If you’re going to start your SF story with a quote from Cordwainer Smith’s ‘Scanners Live in Vain’, you’re setting yourself a big ask to live up to that standard.
I’m pleased to report that DeVito does so, in spades. Inappropriate for younger readers, or anyone who doesn’t like explicit descriptions of the sexual act! Fortunately, I’m by no means a younger reader, and by a similar margin nor am I put off my explicit descriptions of the sexual act!
I had a bit of a dig at an Adam-Troy Castro story in Lightspeed Magazine recently (‘Her Husband’s Hands‘) which postulated a far future war veteran being returned home in the shape of just two hands linked to a backup of his final uploaded memory backup. DeVito covers similar ground, but in a much more believable manner. He looks, up close and personal, at a husband and wife relationship that is struggling after the husband had died, but is returned to life by the technology of the day. The story is seen through the eyes of his wife, who is struggling to adjust to the new relationship, the subtly changed nature of her husband.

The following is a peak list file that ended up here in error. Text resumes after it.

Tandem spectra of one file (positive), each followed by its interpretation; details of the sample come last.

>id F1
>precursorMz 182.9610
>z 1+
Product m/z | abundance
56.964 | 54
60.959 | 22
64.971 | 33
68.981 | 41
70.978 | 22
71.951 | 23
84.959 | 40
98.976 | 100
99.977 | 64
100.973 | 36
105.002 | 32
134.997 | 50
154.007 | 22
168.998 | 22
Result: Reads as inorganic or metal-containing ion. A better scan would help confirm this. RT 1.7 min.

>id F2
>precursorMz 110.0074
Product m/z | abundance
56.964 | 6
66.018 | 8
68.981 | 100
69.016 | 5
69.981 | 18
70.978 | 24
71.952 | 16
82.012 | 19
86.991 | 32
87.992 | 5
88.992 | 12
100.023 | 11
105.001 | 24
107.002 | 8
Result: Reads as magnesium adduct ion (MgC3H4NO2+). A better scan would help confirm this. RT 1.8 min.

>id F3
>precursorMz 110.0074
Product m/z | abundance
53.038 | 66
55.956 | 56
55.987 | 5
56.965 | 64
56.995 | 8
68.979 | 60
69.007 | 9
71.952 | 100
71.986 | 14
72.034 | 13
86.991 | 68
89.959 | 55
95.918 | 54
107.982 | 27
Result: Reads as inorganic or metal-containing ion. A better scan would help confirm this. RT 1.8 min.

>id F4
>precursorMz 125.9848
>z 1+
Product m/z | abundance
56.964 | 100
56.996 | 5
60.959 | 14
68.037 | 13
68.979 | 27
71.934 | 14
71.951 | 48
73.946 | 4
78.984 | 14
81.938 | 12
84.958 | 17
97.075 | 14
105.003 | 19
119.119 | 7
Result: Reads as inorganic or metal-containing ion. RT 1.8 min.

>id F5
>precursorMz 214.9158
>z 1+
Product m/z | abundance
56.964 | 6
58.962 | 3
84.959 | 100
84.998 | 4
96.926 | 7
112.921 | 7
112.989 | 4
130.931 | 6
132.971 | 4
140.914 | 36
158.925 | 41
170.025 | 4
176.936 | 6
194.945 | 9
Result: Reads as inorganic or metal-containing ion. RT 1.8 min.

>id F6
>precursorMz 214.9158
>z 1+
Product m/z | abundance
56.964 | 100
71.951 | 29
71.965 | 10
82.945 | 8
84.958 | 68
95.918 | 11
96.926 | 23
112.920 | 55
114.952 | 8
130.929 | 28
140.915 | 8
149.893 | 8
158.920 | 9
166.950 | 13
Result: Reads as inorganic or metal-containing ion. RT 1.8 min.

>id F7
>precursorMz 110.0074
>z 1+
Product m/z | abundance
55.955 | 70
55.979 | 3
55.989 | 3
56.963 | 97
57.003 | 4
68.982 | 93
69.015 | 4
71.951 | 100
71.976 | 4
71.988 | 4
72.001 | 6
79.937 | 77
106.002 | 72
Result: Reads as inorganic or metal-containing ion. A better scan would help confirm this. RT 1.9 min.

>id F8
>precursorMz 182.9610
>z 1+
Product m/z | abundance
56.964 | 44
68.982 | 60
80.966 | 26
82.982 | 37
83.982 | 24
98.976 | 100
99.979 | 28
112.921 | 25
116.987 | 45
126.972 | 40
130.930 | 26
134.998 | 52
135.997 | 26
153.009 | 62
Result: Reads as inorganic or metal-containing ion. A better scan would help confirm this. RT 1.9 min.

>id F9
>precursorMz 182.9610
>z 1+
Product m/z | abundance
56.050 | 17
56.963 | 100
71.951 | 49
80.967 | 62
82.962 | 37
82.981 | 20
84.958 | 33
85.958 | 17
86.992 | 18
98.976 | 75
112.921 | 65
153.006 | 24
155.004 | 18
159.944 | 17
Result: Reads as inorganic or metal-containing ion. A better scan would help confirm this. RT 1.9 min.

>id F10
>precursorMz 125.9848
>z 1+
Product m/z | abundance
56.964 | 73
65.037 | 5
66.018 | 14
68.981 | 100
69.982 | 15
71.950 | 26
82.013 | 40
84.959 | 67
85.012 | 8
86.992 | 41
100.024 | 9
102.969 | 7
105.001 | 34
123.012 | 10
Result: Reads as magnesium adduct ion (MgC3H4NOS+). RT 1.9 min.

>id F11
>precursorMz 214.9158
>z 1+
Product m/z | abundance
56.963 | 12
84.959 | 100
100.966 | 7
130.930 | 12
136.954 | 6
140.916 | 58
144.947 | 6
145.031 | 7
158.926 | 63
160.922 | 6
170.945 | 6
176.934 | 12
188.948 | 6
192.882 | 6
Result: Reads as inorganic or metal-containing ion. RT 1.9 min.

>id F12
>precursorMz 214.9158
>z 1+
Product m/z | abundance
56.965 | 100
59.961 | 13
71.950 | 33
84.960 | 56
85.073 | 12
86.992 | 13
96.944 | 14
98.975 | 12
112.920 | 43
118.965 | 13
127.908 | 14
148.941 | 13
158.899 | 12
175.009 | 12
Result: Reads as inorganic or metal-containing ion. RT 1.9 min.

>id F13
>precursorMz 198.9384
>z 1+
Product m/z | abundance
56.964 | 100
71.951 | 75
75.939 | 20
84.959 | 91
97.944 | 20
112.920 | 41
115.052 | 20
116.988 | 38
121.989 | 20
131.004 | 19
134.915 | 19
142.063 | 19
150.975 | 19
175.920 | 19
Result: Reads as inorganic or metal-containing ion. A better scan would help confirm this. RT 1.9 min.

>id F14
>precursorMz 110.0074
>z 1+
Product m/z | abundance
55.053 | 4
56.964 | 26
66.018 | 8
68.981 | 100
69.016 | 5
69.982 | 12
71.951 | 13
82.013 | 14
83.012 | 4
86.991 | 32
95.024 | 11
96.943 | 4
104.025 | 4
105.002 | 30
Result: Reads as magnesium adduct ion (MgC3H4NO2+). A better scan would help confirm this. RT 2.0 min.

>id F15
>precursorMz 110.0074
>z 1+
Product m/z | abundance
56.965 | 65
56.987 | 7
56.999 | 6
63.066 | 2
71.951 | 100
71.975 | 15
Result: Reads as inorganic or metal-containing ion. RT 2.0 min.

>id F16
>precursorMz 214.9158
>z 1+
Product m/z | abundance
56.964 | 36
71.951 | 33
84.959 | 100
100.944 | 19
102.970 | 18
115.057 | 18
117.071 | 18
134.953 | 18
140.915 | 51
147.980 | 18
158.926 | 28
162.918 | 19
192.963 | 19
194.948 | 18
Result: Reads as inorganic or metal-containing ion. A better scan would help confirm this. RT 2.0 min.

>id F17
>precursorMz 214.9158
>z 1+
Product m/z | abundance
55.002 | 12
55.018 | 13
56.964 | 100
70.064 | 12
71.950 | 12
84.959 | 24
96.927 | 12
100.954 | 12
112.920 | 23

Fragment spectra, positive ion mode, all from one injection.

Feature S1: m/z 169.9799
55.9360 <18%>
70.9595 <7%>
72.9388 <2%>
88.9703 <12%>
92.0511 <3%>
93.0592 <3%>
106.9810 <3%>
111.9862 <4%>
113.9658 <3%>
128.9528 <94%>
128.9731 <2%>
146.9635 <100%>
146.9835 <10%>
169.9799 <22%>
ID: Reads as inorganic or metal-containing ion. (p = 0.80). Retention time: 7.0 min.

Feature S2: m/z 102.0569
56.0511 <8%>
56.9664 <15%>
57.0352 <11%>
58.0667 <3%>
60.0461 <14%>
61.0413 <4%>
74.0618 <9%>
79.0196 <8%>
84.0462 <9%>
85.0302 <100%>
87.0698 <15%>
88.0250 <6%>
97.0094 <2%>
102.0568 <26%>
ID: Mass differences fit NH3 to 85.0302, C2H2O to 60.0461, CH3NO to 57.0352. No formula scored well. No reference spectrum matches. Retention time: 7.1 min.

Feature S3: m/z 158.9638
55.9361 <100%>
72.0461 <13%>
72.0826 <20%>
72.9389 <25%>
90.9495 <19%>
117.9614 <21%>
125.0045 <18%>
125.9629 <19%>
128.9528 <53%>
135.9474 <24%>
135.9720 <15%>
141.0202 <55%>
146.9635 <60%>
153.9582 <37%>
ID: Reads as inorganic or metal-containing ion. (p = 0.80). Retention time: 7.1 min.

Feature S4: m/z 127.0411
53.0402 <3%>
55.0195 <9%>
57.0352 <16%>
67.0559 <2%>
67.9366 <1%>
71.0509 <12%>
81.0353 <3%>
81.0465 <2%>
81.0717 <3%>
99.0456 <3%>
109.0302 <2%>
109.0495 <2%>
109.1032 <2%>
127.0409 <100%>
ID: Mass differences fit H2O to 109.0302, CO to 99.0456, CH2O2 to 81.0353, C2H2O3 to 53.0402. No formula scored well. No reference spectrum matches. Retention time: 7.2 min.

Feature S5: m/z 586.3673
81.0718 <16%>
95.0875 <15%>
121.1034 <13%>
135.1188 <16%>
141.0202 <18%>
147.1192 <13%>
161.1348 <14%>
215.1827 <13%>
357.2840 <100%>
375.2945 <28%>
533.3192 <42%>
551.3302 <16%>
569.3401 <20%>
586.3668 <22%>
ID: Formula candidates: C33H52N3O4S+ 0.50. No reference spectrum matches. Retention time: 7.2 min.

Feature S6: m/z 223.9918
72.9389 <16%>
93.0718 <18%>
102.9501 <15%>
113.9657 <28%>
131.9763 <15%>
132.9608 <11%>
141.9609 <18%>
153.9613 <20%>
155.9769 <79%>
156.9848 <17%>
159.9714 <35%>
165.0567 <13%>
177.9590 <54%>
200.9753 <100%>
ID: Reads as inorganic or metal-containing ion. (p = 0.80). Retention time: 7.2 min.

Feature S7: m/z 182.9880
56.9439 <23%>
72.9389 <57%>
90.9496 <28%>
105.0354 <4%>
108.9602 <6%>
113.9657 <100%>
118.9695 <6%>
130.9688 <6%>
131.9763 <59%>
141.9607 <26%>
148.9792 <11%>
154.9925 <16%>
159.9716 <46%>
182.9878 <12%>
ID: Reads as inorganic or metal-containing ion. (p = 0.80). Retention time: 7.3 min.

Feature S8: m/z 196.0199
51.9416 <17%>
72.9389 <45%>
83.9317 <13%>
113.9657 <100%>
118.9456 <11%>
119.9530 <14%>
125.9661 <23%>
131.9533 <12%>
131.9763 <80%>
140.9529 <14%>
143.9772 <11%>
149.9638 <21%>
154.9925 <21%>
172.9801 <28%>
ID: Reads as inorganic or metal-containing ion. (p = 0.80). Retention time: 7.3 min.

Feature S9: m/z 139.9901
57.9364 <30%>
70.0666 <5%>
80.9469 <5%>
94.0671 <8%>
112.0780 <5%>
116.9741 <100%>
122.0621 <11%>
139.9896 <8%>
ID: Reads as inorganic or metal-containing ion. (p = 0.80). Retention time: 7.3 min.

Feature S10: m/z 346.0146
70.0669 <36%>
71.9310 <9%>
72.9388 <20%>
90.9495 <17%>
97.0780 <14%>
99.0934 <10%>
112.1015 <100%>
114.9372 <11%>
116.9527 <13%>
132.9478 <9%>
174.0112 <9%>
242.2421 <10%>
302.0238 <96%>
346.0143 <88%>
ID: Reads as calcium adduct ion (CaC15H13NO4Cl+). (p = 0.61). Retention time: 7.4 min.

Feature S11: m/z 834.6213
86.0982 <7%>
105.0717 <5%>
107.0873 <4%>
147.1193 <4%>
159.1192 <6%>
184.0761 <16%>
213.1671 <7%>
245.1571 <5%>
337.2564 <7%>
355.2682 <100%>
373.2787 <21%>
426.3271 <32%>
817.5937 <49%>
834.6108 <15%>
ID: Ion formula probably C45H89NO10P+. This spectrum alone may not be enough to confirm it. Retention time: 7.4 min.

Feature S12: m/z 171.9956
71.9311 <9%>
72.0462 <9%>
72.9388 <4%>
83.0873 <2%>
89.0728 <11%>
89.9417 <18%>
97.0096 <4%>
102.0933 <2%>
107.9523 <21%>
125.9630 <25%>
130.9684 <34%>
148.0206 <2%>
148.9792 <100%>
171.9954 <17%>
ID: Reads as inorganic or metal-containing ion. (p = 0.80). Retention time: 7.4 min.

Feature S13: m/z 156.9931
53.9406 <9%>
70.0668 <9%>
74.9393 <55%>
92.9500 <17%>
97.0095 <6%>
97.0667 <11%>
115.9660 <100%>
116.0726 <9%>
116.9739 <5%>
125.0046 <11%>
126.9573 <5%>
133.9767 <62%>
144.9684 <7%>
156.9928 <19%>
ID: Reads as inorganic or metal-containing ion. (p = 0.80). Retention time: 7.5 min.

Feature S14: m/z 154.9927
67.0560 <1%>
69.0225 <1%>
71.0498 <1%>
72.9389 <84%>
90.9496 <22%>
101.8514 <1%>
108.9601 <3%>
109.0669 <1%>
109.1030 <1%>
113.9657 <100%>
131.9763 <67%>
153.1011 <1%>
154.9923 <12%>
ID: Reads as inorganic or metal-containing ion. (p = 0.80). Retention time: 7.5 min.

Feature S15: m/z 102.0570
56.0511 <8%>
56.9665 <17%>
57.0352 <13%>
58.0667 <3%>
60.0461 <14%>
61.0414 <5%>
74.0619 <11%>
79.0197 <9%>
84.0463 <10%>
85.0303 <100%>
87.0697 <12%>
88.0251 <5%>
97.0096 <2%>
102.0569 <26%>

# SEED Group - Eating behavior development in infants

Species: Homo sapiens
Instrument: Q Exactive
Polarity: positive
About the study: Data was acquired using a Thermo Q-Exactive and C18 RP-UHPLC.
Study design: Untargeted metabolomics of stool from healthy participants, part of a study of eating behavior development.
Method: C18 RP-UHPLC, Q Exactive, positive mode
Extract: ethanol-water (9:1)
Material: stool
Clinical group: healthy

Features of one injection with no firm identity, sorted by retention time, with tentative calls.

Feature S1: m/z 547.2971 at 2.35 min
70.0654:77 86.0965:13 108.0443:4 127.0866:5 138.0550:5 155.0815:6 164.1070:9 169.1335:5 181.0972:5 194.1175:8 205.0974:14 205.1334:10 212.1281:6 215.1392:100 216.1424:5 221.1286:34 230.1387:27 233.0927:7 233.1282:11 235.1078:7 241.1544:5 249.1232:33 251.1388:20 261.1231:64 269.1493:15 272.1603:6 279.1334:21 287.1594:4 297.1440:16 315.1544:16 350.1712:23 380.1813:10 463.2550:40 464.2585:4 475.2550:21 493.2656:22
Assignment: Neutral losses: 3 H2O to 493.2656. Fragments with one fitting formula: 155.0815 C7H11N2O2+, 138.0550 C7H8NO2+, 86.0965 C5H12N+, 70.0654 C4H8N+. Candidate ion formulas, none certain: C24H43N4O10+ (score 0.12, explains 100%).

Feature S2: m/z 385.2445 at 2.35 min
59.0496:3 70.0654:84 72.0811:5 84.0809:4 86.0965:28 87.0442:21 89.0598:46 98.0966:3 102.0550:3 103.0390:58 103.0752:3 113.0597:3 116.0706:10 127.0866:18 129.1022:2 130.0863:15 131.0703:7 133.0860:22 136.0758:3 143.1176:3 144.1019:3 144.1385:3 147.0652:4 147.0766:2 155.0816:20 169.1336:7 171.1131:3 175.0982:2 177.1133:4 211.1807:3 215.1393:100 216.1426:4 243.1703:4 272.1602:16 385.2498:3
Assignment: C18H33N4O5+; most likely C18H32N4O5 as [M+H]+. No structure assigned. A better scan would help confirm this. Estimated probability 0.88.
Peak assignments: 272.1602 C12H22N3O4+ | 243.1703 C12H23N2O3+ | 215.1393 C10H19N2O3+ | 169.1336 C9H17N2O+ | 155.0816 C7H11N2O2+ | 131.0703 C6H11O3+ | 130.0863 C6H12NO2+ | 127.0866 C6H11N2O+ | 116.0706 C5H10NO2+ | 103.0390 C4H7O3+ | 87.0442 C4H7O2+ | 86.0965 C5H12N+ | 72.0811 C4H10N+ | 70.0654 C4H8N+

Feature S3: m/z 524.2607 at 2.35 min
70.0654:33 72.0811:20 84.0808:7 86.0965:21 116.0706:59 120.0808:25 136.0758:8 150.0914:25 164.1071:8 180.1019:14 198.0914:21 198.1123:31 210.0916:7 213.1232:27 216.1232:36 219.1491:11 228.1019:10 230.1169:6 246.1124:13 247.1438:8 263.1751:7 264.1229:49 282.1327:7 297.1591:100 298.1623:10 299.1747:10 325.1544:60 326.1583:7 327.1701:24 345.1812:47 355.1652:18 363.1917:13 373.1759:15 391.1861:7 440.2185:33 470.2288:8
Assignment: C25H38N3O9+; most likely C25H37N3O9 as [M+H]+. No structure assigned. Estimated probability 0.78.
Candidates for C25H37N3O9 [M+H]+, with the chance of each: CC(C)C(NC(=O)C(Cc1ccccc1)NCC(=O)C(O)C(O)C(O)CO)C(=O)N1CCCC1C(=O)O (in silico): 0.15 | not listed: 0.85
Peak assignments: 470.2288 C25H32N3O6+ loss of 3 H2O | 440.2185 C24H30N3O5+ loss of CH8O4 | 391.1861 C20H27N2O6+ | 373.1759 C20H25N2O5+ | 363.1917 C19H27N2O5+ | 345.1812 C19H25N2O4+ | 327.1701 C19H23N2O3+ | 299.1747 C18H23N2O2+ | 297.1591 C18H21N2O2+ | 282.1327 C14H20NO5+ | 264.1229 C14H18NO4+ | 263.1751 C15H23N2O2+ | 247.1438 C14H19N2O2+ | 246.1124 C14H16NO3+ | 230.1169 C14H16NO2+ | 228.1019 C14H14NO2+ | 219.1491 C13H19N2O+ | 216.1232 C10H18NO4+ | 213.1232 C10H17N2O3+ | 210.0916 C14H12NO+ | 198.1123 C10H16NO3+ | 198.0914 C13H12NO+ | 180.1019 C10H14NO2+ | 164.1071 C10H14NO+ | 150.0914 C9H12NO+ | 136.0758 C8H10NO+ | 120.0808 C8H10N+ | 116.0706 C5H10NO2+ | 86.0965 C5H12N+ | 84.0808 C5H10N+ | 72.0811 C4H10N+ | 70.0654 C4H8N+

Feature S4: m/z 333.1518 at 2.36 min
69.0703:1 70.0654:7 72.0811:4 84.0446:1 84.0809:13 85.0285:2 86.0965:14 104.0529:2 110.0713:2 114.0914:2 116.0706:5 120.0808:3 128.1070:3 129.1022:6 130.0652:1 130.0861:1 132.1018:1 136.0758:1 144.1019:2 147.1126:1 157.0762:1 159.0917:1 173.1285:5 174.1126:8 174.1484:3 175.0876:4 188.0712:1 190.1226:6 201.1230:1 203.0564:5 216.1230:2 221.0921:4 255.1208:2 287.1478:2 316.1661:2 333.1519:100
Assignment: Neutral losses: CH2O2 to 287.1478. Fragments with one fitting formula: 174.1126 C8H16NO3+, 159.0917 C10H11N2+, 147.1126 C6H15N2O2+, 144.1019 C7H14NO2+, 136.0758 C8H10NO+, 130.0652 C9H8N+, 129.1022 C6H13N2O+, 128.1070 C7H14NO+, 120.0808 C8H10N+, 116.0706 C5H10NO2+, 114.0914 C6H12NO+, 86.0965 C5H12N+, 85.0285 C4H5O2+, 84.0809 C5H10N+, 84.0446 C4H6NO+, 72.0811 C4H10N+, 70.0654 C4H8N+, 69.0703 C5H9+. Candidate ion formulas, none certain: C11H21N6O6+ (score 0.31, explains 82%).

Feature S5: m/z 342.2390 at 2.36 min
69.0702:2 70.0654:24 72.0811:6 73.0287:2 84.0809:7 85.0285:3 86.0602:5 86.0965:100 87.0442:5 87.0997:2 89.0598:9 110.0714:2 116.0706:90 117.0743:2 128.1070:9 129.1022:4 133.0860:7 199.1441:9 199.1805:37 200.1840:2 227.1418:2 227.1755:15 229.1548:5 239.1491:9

DeVito handles her PoV well (inasmuch as I can imagine a female PoV), and gets some real passion and tension and believable tension in the story. It builds up to a climax (!) as her world crashes in around her and…